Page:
While at most shows, we as viewers attempt to form a storyline or theme, Fictive at Range Art Gallery brings you the marriage of twelve young artists from in and around Kolkata and Shantiniketan who have found their own narrative, and have outgrown the norms of postmodern and contemporary schools of Art. The curator Soma Bhowmik speaks to BongRong on the objective of her curatorial work for the show. She brought together artists from different cities, speaking through their art of their intricate conversations with their own complex lives.
● From our Visit ●
Titled ‘Leviathan’, it derives its name from a biblical sea monster and also a renowned book by Thomas Hobbes that deals with the social contract theory and rule by an absolute sovereign. Working on similar lines, artist Viraag Desai, puts together a series of six canvases with intricate design and patterns, articulating the complexities of urbanization and its interaction with the environment.
Artist : Viraag Desai
If you are familiar with Kafka, you could easily recall some of the bizarre elements of his metaphorical exemplars which talk about nightmarish reality. Artist Suvanwita Saha, turns her installation – ‘The Kafkaesque Jerk’ – into four models of half-human and half-crab figures which are subtle suggestions of male sexual energy and aggressiveness.
Artist : Suvanwita Saha
Artist Sanjay Sen Gupta’s abstract series leaves more room to think and sends a subliminal message. One could easily notice its striking similarity to Chinese calligraphy. The versatility of his work comes from the interplay of dynamic strokes in pen and ink and gestural idioms, where you find yourself catching a glimpse of a man lazing around.
One of the most delicate yet ornate pieces of the show is the paper installation by Rangskhembor Mawblei titled ‘Merry Christmas’. It comes alive as the artist’s reminiscence of his days in Shantiniketan and his memories of the ritual of drawing Alpana (floor patterns). He turns those memories into an experimental piece which is a representation of Vatican City using folded pages of The Bible.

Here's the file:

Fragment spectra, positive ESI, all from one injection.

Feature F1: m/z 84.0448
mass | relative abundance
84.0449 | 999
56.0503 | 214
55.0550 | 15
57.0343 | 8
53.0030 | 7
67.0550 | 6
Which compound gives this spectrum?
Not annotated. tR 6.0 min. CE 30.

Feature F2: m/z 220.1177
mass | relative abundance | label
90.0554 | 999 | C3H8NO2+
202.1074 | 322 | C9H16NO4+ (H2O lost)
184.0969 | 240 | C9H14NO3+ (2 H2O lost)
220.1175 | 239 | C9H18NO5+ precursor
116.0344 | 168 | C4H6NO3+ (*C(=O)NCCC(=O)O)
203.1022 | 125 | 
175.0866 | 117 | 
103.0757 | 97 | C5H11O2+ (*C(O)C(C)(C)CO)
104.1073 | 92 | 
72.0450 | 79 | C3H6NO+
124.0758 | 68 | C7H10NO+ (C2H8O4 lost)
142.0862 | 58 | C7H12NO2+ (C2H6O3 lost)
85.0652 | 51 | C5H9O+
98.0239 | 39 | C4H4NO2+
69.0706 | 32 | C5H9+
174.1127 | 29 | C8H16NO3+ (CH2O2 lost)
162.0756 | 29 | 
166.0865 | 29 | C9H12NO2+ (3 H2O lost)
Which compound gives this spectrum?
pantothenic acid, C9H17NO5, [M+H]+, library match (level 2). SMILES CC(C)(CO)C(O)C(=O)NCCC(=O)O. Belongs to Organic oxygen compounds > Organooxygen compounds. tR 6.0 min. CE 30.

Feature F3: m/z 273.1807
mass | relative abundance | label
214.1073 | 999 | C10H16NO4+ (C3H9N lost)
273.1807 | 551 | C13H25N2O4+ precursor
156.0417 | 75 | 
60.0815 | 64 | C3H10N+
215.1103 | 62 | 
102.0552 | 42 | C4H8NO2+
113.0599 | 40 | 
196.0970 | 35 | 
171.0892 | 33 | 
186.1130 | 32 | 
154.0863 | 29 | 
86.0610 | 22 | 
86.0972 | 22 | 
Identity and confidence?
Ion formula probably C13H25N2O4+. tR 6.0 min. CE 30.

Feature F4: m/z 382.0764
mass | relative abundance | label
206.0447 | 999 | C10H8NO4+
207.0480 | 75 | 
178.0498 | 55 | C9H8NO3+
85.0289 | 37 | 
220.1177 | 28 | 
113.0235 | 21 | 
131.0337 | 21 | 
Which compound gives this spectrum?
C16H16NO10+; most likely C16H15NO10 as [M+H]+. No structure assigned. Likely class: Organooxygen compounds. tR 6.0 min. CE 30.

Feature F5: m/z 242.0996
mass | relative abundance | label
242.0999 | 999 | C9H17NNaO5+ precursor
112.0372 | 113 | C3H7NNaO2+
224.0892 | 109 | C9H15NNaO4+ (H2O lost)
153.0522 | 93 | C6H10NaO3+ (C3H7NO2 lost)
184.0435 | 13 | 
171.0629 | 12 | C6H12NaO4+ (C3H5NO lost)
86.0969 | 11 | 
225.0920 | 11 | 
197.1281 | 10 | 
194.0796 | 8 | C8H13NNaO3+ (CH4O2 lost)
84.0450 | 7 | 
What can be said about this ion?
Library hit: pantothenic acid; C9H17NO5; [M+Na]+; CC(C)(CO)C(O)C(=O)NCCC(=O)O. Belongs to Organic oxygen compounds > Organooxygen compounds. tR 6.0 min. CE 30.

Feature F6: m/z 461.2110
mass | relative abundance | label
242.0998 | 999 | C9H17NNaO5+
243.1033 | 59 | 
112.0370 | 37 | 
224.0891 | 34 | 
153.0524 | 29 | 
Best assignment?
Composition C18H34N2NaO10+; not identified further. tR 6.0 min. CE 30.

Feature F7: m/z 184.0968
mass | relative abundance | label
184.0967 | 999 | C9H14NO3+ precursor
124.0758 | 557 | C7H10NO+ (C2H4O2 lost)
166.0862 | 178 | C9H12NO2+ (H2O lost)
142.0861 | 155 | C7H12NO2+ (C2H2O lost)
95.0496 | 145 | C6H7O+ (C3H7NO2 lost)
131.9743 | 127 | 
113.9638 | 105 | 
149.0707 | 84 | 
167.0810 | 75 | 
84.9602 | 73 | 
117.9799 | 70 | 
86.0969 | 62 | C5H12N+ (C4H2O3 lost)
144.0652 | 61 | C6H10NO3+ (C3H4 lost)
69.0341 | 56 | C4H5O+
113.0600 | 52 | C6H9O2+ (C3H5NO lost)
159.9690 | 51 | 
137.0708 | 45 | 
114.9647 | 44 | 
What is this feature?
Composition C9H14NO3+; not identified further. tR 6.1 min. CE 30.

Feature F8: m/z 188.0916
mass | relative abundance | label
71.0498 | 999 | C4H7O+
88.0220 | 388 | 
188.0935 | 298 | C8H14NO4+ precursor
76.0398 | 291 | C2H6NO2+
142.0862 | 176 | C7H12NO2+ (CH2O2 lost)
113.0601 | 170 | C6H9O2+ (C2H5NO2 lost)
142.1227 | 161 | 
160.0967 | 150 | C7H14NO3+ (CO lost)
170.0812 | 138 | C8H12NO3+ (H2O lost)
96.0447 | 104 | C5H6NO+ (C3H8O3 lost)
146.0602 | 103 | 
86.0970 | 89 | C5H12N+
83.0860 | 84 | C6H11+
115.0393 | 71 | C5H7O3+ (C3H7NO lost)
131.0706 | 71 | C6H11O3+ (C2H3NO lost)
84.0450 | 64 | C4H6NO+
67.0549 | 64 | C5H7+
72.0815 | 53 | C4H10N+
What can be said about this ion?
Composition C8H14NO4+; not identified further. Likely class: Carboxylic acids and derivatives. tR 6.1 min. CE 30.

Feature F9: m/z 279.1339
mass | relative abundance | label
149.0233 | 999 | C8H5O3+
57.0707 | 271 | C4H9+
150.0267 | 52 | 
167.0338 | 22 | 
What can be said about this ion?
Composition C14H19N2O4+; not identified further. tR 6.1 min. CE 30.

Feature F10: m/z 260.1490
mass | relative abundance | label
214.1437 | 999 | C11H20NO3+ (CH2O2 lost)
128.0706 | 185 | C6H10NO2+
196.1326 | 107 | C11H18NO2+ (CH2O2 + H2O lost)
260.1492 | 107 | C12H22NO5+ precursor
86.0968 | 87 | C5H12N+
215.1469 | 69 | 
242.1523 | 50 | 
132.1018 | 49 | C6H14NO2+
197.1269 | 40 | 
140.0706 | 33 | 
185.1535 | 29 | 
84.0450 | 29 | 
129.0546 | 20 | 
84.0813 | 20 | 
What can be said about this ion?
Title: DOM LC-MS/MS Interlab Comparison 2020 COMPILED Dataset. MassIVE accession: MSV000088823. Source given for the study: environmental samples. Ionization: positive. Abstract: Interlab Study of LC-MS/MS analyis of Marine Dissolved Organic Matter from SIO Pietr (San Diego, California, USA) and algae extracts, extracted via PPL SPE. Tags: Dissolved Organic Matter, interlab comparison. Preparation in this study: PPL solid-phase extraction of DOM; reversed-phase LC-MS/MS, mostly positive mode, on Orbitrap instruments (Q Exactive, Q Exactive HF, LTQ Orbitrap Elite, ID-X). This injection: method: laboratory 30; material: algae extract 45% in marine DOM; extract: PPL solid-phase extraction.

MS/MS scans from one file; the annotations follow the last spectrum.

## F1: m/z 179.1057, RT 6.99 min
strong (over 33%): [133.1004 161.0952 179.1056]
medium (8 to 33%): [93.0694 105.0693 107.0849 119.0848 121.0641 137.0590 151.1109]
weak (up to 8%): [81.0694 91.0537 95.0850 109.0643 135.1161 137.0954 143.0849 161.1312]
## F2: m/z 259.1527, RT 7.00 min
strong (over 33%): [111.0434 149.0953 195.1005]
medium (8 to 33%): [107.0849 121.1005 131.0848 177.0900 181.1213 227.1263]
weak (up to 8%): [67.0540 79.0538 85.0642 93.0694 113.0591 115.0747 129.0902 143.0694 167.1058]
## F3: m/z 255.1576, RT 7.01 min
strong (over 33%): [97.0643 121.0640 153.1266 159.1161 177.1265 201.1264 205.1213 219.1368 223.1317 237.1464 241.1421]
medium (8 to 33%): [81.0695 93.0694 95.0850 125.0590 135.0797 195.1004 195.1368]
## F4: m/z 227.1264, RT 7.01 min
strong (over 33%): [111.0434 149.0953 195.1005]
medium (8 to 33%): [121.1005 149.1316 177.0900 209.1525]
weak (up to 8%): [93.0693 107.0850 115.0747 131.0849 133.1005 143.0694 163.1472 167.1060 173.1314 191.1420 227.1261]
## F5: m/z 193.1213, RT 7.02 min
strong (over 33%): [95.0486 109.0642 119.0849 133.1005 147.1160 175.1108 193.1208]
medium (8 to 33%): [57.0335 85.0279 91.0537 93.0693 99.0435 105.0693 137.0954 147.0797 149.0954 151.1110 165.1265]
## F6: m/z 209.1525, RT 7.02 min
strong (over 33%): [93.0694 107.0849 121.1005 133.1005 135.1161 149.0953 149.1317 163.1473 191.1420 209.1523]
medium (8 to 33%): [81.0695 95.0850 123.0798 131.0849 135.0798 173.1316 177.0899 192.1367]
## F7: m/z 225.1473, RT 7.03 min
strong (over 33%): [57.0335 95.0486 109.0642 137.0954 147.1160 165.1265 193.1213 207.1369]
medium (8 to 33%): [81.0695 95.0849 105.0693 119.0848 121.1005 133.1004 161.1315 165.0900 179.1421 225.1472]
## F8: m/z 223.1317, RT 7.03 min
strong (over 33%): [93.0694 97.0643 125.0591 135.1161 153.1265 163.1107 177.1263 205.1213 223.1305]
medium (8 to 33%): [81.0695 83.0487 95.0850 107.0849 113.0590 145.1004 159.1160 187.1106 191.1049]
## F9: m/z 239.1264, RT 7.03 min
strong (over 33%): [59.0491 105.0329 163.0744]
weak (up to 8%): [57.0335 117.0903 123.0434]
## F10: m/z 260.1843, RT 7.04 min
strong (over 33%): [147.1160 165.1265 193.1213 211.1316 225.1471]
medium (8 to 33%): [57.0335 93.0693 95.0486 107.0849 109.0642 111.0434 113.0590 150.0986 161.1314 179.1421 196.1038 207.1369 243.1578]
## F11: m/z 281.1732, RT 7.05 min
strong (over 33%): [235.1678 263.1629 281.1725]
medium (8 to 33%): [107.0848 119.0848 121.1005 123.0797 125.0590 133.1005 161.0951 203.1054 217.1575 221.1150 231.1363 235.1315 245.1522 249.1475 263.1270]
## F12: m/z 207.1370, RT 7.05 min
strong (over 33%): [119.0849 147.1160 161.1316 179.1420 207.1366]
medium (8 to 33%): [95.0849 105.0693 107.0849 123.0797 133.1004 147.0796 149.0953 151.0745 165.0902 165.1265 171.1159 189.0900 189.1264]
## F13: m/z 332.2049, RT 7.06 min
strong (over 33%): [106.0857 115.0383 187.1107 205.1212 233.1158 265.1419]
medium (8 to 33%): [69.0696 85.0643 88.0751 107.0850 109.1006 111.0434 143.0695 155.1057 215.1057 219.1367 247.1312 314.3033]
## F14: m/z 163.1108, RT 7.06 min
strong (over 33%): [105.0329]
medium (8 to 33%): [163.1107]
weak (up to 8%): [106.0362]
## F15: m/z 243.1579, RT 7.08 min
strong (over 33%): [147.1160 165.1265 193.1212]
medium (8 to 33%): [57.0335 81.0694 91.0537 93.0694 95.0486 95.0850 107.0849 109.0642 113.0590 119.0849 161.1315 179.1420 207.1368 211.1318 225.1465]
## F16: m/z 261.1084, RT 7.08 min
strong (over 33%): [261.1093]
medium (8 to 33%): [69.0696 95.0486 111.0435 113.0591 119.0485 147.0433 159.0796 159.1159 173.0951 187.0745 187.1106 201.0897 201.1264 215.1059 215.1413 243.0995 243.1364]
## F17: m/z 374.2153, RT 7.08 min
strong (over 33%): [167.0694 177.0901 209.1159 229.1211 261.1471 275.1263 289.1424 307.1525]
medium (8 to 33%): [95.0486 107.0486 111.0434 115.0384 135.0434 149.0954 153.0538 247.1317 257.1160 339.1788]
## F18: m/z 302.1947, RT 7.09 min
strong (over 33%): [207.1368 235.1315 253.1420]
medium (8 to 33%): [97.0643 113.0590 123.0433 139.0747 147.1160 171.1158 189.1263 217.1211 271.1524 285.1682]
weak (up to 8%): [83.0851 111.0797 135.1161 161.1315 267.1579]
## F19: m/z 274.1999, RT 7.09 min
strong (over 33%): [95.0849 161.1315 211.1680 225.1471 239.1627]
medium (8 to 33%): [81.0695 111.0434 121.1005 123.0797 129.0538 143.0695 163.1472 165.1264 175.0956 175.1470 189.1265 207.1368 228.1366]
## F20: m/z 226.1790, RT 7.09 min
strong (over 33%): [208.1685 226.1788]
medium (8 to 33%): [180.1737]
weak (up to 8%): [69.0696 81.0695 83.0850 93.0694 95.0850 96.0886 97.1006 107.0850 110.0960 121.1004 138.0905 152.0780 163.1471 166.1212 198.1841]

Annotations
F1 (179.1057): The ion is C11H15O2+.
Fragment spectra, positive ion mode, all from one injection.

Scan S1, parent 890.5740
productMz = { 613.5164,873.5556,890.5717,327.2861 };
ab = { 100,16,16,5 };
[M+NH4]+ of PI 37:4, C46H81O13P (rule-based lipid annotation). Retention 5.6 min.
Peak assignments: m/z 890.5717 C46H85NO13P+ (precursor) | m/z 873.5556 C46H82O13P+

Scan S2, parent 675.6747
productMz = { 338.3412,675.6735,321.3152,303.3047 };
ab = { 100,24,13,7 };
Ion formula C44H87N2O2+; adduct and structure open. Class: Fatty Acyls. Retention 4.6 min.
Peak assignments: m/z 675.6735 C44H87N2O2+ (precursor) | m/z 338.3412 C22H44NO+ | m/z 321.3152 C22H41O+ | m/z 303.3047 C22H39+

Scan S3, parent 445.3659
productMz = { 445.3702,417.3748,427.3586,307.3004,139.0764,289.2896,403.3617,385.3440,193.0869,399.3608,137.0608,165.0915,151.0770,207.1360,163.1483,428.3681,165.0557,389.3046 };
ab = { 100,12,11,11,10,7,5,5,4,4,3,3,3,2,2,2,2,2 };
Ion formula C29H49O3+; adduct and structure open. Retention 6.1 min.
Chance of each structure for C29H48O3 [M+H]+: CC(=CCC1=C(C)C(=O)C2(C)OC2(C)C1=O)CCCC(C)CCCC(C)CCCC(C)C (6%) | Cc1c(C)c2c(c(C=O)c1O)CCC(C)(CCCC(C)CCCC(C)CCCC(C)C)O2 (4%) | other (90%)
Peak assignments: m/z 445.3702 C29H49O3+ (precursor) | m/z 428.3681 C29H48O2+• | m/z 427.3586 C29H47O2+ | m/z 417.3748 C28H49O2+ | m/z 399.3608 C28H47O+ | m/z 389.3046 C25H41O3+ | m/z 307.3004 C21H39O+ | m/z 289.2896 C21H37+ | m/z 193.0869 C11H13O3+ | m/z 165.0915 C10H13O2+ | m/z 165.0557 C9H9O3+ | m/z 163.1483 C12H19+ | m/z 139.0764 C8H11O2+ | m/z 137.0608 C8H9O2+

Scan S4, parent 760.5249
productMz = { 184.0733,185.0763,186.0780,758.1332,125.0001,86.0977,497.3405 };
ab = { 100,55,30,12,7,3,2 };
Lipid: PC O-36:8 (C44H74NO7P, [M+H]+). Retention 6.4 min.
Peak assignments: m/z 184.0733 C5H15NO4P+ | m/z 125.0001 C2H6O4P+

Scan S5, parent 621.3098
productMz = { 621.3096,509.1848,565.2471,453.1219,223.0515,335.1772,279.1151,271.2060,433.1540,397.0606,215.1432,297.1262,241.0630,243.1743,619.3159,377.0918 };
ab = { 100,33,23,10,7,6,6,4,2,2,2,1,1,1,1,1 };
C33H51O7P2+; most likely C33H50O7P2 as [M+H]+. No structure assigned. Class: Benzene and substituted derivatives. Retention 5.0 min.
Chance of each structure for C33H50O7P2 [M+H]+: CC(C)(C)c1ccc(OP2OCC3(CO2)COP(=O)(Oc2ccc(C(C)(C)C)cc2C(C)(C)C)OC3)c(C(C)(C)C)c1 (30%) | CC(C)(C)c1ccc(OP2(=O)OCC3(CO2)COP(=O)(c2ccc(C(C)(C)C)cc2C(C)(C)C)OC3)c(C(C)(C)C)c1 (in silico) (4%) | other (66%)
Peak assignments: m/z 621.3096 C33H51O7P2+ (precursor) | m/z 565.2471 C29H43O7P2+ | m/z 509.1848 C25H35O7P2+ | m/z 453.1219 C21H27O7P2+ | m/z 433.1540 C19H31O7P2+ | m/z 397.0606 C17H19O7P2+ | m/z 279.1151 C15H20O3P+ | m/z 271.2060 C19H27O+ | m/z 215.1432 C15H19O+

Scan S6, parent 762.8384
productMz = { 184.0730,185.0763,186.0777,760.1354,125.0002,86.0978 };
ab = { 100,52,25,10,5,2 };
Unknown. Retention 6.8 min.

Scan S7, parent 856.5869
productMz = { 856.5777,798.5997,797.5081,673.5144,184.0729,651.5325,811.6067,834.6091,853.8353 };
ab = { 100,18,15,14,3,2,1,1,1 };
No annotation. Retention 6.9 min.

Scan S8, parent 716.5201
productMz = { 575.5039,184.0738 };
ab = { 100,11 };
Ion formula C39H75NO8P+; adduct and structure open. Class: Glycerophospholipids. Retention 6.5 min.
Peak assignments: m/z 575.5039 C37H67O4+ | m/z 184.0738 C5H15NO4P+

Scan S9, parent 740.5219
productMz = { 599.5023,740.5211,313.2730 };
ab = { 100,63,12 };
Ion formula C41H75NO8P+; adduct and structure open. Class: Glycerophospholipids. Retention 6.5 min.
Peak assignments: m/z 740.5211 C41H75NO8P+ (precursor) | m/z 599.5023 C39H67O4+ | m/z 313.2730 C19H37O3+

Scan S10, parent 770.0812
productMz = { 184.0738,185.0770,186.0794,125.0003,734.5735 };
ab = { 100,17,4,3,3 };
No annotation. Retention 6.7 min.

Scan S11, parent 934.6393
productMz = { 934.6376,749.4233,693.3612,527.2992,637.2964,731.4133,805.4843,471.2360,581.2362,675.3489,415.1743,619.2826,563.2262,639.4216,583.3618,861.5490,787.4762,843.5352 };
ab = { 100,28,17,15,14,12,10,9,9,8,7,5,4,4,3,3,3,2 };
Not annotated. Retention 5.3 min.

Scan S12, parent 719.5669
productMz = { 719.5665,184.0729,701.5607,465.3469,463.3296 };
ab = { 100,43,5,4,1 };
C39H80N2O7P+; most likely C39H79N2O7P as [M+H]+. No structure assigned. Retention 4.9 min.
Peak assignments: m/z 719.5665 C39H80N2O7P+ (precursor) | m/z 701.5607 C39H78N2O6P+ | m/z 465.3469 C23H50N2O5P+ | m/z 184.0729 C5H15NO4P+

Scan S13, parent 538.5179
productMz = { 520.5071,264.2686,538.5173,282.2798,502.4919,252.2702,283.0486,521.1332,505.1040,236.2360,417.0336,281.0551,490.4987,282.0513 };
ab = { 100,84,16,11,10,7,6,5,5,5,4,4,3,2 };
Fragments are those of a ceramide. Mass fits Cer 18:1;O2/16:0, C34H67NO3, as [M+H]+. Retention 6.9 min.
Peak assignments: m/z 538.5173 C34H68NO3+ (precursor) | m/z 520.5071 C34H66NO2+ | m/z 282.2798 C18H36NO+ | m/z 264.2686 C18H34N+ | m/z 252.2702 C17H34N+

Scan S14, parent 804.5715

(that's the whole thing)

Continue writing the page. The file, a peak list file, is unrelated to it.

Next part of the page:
Artist: Rangskhembor Mawblei
Artist Soma Das will take you back in time with her series of nine paintings of women occupied with oddly ordinary tasks, inspired from Mughal and Rajput miniature paintings. From self-nurturing tasks to household nurturing, the artist brought in novelty by experimenting with techniques of Gouache and using Nepali paper.
Artist: Soma Das
Two of the most eye catching pieces of the show are Sadananda Bhuti’s pieces in bright fluorescent hues and different layers of texturing, adding depth to the otherwise animation and illustration based figures. His works came alive through his shift of interest from mainstream art to animation.
Artist : Sadananda Bhuti
Suvajit Samanta’s installation in wood and metal depicts the typical Kaash Bon, and will take you back to the childhood memories of simple lives and nature’s indication of Durga Pujo’s arrival.
Artist : Suvajit Samanta
And if Samanta’s work doesn’t make you nostalgic enough, artist Asim Paul’s three piece series – ‘Down memory lane’ – will remind you of the bittersweet days of blue and red ruled copies and the extensive process of drying ‘daaler-bori’.
Artist : Asim Paul
The show also exhibits Avijit Mukherjee’s works, a self-taught artist, who showcased two of his pieces which are an amalgamation of fibre glass objects and miniature paintings of simpler living patterns.
Artist : Avijit Mukherjee
Anjan Modak, speaks to BongRong about what inspires his work. His work questions the social dogmas in an irreverent manner. As dark as his topics are, his colour palette and lines remain contrastingly subtle to the eyes.
Artist : Anjan Modak
If you find yourself staring at the vegetative series by Baloram Debnath, you’d probably like to delve deeper into his insight then take a look at his painting of the huge paprika and the leaf covering its tip and find resemblance to Michelangelo’s David. The artist uses bright hues with acrylic on canvas and creates metaphorical representation of organic structures.
Artist : Baloram Debnath
Working on experimental lines, artist Palash Ch. Baidya creates his unique identity in the exhibit with his work of overlapping inscriptions on every possible object, ranging from product packaging to newspapers, creating a visual narrative for the viewers.
Artist : Palash Ch. Baidya
Fictive presented by Range Art Gallery goes on till 21st June’16. Plan a visit to indulge in Art!